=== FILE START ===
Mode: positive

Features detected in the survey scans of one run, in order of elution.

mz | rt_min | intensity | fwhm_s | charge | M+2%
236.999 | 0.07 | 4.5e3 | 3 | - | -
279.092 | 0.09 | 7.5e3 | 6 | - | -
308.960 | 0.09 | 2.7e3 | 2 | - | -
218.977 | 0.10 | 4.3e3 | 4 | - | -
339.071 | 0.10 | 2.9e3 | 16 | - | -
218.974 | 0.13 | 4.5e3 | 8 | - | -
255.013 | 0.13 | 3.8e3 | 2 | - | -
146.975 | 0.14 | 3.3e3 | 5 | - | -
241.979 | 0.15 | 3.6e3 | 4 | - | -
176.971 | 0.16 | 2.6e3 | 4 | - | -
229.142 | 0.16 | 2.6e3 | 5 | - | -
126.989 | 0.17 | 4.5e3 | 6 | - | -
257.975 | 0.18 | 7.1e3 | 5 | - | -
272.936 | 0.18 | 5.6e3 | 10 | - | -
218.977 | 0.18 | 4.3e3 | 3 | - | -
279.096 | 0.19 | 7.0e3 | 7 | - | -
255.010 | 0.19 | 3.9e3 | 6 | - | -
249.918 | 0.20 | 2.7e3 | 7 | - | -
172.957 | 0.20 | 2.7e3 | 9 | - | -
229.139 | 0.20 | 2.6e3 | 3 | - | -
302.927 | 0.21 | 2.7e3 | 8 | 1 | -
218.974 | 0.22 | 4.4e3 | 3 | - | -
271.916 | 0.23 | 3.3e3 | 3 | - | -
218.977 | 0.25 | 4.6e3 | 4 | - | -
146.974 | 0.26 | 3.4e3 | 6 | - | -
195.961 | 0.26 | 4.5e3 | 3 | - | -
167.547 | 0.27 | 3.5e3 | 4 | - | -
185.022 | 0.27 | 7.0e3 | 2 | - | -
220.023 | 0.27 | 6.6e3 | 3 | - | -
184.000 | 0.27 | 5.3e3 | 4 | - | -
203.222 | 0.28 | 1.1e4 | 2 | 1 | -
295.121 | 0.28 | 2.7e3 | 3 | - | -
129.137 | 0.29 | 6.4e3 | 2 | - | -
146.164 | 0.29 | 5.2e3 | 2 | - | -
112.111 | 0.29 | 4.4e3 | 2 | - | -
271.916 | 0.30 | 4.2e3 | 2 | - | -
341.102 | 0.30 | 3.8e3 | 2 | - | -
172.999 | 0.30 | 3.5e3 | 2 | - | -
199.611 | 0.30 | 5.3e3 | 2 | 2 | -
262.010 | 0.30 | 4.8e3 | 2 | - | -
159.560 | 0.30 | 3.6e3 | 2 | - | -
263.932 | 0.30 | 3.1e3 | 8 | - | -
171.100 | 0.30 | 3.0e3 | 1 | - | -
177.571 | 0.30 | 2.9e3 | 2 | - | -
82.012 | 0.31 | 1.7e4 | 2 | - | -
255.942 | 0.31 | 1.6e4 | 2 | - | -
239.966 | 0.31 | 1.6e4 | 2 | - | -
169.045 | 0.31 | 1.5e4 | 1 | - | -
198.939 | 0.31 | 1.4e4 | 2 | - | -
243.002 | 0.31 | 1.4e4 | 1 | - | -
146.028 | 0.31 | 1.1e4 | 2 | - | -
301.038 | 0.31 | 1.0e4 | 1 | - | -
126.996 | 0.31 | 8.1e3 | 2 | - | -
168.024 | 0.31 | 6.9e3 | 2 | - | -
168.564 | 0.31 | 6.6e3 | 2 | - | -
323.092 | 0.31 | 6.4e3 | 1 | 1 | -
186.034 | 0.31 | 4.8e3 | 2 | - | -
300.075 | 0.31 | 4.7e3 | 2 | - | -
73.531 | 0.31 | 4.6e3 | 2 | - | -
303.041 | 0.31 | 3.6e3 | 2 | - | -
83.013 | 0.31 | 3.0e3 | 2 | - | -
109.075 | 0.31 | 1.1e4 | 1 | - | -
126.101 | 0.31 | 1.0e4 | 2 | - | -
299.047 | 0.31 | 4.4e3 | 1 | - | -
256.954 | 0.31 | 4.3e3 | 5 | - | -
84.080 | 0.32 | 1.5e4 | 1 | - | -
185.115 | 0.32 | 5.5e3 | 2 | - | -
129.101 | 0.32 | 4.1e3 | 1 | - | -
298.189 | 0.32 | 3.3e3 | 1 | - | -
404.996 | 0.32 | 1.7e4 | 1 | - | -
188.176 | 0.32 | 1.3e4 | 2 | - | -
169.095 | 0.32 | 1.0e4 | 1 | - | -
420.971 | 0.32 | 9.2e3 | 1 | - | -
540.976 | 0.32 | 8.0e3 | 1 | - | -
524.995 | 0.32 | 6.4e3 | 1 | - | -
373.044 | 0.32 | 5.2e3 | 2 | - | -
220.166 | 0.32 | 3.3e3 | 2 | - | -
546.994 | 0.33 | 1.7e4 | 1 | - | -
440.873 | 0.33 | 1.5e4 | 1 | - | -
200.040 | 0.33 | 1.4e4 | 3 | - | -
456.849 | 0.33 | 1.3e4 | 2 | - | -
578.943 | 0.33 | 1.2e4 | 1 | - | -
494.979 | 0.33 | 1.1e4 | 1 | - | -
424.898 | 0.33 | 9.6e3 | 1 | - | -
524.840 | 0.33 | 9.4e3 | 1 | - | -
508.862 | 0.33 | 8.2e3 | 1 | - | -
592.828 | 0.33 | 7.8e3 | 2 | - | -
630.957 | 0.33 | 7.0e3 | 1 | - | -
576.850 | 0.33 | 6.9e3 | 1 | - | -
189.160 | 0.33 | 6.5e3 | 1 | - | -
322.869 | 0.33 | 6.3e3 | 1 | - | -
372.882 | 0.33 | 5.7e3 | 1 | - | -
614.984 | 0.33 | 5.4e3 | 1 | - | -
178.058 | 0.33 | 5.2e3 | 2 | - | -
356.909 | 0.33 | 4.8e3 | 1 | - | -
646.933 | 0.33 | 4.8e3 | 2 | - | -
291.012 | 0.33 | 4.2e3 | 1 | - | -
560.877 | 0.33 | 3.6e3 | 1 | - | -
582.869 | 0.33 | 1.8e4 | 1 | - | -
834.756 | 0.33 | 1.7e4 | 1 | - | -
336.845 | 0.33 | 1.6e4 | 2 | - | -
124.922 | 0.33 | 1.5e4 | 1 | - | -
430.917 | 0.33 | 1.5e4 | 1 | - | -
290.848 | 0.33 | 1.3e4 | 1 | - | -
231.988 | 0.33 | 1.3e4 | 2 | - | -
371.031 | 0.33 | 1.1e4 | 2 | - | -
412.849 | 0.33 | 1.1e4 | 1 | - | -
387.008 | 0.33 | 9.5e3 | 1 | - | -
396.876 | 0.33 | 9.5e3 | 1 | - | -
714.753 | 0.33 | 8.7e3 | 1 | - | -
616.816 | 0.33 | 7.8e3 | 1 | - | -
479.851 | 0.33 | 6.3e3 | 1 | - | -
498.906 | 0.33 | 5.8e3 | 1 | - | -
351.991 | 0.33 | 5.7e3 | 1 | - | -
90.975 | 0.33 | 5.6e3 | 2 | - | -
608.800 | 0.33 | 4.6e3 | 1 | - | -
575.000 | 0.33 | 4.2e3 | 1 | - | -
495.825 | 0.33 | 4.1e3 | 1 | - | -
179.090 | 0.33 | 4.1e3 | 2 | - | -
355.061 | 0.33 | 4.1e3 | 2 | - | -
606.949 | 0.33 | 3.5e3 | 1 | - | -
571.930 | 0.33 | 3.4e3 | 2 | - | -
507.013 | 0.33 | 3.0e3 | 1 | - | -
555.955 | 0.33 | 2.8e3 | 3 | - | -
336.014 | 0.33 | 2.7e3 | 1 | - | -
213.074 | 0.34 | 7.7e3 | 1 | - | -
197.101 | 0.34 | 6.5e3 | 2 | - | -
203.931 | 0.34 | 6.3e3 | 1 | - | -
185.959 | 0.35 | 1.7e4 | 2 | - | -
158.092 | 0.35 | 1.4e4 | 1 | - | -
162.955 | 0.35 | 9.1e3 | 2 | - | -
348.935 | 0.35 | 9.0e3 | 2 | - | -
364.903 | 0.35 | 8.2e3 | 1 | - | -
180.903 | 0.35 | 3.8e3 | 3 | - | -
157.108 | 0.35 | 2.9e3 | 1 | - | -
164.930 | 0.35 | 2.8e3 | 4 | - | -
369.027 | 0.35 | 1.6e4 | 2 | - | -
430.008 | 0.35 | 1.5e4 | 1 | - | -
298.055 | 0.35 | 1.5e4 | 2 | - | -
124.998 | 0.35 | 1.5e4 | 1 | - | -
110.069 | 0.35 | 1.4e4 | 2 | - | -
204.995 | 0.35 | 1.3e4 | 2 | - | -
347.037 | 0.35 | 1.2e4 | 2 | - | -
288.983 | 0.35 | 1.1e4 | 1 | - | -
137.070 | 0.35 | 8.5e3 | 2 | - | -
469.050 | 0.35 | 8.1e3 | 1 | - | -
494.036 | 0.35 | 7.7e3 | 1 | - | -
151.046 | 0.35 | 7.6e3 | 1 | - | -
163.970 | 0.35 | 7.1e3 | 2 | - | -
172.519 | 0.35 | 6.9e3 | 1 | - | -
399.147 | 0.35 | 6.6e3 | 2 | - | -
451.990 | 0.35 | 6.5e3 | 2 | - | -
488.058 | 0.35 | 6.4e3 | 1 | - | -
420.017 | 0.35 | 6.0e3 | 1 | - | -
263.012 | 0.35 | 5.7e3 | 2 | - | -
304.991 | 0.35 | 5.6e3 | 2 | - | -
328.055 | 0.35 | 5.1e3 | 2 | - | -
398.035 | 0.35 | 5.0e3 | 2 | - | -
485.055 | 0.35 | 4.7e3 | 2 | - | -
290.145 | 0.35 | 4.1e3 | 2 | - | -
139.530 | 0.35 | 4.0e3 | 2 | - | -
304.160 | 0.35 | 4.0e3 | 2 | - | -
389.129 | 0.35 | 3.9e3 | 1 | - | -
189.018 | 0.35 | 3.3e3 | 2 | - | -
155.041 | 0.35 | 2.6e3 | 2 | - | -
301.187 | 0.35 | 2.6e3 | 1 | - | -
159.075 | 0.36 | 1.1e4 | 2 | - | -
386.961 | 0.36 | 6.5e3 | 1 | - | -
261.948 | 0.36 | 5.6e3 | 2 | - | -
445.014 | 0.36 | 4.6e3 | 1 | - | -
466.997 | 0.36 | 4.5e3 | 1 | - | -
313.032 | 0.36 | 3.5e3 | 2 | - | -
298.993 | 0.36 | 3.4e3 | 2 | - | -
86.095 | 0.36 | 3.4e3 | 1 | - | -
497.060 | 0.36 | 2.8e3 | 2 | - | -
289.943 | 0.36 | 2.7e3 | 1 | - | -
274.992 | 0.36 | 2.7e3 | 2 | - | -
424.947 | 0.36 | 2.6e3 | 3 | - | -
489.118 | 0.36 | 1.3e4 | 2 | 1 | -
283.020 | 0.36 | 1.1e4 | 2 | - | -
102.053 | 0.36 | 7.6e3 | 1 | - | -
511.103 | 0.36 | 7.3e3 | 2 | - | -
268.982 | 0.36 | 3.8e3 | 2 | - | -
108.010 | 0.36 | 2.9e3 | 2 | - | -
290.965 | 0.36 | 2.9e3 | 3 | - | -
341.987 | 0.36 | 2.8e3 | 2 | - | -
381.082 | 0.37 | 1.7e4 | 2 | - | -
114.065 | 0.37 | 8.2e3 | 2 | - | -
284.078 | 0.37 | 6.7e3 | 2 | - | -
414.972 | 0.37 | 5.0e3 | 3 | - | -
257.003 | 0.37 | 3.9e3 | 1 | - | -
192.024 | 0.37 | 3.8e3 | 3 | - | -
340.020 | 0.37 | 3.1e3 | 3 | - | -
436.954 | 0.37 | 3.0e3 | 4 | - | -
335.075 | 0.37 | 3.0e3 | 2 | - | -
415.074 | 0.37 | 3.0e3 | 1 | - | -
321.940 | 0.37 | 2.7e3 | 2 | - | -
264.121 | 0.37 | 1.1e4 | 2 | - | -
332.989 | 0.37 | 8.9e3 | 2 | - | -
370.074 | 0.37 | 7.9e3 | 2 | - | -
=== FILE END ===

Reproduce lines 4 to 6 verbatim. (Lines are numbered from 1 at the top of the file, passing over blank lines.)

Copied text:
236.999 | 0.07 | 4.5e3 | 3 | - | -
279.092 | 0.09 | 7.5e3 | 6 | - | -
308.960 | 0.09 | 2.7e3 | 2 | - | -